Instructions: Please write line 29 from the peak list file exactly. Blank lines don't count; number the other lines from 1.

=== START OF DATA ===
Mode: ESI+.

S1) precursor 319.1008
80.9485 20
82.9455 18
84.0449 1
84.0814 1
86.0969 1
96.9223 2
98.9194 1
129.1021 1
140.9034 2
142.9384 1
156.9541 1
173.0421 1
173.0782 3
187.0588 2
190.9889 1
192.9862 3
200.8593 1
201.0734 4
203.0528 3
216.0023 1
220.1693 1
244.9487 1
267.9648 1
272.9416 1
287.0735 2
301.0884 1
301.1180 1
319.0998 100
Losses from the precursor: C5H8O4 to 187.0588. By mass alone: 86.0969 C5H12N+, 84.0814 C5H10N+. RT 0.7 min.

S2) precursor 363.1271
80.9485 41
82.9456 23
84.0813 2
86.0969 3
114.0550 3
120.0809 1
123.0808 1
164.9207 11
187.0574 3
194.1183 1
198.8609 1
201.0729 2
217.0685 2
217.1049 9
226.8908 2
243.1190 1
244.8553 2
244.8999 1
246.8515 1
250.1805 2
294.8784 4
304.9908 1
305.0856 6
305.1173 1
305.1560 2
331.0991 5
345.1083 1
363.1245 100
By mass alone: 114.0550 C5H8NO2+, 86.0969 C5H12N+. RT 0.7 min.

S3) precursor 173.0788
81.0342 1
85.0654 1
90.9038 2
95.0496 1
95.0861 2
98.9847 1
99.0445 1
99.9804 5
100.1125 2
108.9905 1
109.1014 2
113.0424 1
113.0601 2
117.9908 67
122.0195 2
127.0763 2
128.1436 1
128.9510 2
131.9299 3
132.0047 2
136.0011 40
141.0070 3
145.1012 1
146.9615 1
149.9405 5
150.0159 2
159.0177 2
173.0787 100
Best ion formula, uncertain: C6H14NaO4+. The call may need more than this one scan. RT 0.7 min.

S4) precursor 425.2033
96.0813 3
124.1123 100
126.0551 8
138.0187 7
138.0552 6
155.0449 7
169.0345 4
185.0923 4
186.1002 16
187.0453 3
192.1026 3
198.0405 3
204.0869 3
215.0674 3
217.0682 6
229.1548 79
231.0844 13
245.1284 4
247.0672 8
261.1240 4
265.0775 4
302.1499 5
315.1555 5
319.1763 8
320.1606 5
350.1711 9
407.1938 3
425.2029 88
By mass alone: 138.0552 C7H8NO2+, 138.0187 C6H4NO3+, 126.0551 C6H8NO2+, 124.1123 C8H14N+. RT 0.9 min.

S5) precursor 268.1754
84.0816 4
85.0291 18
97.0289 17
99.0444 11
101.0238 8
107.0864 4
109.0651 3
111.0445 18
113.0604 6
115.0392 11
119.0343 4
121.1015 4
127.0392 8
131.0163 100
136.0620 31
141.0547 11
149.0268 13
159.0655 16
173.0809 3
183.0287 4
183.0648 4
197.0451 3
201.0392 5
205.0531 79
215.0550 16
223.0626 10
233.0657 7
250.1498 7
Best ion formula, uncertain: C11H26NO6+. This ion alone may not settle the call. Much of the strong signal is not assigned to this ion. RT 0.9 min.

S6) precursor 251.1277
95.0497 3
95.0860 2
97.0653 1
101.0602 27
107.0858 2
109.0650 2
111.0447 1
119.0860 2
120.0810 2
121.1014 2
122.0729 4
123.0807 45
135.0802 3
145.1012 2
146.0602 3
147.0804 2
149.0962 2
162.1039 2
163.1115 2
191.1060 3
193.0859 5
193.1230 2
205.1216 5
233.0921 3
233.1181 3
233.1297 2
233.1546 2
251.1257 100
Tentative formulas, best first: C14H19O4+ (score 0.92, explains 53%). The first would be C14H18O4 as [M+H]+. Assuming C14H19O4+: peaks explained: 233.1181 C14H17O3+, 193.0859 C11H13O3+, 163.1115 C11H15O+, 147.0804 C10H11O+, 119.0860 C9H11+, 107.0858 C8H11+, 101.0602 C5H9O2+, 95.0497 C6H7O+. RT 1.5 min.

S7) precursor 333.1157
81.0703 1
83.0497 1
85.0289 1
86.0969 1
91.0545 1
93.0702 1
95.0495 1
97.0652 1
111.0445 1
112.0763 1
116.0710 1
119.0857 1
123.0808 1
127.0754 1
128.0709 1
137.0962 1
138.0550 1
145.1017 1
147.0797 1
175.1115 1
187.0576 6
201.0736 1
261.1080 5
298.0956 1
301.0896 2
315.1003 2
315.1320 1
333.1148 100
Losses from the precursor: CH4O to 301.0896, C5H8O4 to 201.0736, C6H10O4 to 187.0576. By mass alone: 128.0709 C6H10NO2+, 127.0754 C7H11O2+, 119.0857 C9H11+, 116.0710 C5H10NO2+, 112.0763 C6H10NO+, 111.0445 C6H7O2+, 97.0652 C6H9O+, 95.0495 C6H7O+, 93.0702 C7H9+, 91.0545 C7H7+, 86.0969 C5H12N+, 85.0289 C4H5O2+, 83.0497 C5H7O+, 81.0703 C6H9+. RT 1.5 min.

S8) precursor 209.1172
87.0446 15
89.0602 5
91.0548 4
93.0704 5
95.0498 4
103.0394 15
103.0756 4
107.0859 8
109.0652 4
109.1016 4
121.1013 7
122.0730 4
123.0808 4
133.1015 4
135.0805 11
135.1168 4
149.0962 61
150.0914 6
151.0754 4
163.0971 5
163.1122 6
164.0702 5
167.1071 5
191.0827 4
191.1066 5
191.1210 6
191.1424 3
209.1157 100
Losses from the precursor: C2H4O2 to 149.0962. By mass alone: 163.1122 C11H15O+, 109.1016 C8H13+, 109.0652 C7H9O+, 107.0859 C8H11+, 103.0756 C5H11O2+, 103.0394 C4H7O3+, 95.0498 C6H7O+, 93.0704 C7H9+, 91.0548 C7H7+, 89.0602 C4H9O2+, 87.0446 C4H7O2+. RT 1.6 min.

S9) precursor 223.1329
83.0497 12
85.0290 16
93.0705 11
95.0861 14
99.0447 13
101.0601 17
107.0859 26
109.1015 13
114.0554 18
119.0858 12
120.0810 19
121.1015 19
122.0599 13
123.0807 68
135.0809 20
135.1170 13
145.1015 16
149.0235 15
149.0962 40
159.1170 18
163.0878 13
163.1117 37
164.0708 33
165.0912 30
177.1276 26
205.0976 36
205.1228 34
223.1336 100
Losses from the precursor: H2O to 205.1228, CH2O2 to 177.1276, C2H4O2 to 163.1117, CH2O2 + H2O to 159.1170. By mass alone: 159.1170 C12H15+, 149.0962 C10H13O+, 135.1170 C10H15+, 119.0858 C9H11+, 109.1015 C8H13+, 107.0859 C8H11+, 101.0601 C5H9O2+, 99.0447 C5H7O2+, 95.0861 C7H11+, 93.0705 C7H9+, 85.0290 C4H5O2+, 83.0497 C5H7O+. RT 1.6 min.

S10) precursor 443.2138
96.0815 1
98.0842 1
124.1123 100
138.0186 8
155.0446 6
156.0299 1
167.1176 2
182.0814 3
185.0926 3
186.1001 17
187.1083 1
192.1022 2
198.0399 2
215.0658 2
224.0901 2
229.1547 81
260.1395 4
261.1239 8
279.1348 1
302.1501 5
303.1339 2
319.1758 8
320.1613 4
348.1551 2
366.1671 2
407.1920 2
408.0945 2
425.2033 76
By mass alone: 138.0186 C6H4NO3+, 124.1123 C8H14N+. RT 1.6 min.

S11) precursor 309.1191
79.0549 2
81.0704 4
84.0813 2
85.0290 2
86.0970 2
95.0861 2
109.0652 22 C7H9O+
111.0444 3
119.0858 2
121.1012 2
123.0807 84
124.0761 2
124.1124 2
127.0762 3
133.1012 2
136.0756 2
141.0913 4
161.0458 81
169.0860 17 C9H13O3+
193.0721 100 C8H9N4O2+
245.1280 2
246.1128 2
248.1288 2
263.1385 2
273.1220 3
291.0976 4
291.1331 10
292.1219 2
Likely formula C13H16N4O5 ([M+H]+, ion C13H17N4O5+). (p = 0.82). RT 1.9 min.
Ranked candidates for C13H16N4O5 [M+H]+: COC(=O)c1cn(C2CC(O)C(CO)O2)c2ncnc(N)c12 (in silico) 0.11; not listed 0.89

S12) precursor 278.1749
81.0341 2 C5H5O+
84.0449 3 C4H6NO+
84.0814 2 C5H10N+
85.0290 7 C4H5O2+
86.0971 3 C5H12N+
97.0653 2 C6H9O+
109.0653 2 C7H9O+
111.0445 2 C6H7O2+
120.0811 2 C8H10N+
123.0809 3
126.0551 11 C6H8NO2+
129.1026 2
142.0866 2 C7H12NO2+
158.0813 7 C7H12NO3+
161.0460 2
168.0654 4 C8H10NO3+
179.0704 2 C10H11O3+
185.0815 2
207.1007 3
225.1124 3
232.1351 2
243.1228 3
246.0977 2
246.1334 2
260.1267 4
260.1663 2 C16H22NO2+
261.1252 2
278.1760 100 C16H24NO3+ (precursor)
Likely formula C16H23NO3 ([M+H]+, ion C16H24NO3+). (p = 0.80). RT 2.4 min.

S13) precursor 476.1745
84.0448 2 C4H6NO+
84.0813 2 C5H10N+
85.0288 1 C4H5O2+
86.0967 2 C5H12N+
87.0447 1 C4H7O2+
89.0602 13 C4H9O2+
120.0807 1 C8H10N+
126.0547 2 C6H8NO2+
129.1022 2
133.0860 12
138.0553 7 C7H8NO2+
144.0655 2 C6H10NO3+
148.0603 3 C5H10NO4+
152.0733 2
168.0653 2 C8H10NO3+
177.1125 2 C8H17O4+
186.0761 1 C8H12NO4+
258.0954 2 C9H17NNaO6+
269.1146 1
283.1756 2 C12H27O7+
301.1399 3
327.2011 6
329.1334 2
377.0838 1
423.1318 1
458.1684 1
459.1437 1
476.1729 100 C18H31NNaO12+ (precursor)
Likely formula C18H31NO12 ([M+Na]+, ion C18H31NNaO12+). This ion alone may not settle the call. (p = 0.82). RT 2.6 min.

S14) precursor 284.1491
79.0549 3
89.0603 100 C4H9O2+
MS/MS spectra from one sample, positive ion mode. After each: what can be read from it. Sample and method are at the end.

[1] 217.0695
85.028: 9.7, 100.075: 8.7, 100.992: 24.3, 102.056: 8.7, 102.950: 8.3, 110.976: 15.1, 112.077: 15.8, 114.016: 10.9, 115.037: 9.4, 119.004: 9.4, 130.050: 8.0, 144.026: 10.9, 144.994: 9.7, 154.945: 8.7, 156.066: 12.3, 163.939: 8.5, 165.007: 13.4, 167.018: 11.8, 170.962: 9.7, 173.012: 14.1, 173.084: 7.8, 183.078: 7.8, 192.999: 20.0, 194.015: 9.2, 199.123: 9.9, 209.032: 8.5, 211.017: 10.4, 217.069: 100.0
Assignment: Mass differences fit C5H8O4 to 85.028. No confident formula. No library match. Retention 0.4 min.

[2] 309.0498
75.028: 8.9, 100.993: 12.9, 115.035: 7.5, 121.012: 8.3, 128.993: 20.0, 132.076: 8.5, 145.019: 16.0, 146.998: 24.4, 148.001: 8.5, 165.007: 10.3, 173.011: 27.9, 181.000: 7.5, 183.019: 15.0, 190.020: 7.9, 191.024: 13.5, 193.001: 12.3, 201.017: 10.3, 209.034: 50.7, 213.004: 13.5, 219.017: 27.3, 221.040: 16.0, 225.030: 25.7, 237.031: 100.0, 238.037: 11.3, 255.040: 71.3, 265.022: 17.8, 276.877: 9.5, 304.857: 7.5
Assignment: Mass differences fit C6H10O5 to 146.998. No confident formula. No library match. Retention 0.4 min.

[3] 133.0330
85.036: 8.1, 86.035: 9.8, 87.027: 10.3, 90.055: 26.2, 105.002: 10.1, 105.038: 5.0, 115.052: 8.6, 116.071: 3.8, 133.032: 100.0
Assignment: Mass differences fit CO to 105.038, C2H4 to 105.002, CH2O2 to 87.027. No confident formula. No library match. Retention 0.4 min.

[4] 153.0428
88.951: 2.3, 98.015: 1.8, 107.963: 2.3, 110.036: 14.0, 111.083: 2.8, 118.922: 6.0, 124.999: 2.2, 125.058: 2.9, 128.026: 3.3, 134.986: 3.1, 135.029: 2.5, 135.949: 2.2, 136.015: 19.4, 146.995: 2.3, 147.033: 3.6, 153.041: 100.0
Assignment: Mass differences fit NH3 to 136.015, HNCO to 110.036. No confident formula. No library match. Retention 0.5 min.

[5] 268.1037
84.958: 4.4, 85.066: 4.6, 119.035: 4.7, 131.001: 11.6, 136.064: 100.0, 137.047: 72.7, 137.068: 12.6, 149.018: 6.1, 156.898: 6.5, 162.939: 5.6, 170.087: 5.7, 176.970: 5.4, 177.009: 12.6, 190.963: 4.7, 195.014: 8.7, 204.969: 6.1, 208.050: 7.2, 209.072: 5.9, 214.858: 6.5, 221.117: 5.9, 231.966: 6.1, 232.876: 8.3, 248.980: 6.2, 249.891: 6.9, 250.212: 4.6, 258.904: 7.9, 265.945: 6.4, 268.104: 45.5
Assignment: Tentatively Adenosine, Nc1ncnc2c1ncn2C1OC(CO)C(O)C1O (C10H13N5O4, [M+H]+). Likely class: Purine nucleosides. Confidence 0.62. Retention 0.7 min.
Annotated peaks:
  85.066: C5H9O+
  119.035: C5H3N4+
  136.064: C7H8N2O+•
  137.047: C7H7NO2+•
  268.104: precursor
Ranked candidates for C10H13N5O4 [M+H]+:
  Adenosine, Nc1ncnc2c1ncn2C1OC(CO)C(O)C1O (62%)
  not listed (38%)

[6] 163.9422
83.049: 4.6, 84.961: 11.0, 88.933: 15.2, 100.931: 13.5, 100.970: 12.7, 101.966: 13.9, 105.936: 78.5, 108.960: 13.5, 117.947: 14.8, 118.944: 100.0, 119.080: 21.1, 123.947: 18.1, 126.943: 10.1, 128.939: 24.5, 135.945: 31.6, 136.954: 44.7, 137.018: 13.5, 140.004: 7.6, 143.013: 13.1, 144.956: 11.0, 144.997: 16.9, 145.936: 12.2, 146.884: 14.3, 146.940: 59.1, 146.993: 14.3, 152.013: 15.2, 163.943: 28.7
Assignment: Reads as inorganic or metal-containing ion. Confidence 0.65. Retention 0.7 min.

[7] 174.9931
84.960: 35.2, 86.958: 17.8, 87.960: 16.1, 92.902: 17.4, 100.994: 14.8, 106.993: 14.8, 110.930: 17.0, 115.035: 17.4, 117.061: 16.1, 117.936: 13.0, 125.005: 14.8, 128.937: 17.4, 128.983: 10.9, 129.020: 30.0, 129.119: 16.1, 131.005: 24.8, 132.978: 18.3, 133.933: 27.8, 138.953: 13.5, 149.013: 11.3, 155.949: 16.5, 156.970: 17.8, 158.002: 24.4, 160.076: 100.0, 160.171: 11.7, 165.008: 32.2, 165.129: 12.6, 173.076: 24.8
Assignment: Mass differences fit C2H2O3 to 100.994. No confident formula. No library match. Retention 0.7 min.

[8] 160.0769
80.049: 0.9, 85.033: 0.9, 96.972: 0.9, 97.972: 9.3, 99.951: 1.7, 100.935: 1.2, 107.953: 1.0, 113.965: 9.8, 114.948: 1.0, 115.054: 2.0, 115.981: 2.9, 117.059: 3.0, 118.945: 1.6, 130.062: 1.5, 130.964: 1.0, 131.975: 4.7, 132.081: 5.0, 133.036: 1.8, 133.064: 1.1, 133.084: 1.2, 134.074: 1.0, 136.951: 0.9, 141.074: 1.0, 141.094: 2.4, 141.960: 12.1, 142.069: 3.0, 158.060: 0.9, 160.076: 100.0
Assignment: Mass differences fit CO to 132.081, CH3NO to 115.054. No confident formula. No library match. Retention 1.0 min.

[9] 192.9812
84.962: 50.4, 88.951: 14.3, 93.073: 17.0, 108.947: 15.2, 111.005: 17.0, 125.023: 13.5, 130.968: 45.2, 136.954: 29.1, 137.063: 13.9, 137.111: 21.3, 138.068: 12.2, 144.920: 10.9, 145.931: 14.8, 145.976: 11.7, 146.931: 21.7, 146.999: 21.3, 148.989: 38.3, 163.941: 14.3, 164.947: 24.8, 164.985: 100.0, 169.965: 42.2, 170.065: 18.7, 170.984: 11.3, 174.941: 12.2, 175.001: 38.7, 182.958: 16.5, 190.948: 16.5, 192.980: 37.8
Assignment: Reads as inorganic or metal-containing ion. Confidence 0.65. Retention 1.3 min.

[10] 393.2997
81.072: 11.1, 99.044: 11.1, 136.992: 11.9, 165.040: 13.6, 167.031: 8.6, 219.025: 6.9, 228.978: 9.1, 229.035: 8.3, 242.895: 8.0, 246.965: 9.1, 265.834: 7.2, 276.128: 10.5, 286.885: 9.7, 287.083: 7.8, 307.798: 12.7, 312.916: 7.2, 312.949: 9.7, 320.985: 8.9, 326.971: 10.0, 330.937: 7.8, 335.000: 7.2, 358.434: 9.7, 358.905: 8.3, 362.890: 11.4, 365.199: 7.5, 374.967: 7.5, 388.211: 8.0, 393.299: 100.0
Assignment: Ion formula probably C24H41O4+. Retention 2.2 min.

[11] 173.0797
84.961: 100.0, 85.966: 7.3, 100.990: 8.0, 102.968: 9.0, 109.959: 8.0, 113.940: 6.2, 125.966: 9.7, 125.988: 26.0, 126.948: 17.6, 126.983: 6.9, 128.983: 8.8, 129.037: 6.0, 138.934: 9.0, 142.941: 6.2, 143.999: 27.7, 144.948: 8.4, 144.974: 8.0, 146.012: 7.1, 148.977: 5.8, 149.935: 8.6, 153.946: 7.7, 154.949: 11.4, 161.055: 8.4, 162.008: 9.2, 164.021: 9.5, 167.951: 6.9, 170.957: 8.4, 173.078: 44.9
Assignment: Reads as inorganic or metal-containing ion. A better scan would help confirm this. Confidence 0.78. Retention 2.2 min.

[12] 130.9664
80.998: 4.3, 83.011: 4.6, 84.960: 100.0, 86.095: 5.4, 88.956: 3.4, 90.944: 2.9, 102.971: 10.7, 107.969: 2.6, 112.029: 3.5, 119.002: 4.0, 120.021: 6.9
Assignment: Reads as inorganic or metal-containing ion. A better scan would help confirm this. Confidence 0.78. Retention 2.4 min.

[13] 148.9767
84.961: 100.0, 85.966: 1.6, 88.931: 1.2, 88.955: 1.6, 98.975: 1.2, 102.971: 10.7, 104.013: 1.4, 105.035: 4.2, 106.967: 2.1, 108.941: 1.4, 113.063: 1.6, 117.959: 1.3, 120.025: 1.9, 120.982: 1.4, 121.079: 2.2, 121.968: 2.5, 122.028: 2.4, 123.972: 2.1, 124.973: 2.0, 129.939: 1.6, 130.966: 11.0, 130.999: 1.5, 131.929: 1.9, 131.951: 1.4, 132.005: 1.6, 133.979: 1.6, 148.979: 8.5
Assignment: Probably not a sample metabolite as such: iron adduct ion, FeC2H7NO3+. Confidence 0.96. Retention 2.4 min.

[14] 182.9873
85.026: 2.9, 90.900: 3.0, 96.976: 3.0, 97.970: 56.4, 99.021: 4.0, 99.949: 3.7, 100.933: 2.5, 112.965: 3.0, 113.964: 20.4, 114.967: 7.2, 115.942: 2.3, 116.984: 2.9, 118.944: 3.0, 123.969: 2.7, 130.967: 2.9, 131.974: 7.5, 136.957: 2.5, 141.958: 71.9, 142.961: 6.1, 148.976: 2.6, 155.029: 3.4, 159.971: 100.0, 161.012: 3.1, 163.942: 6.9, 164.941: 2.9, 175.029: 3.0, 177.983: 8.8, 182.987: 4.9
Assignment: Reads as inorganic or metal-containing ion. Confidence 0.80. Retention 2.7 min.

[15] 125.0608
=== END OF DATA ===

301.1180 1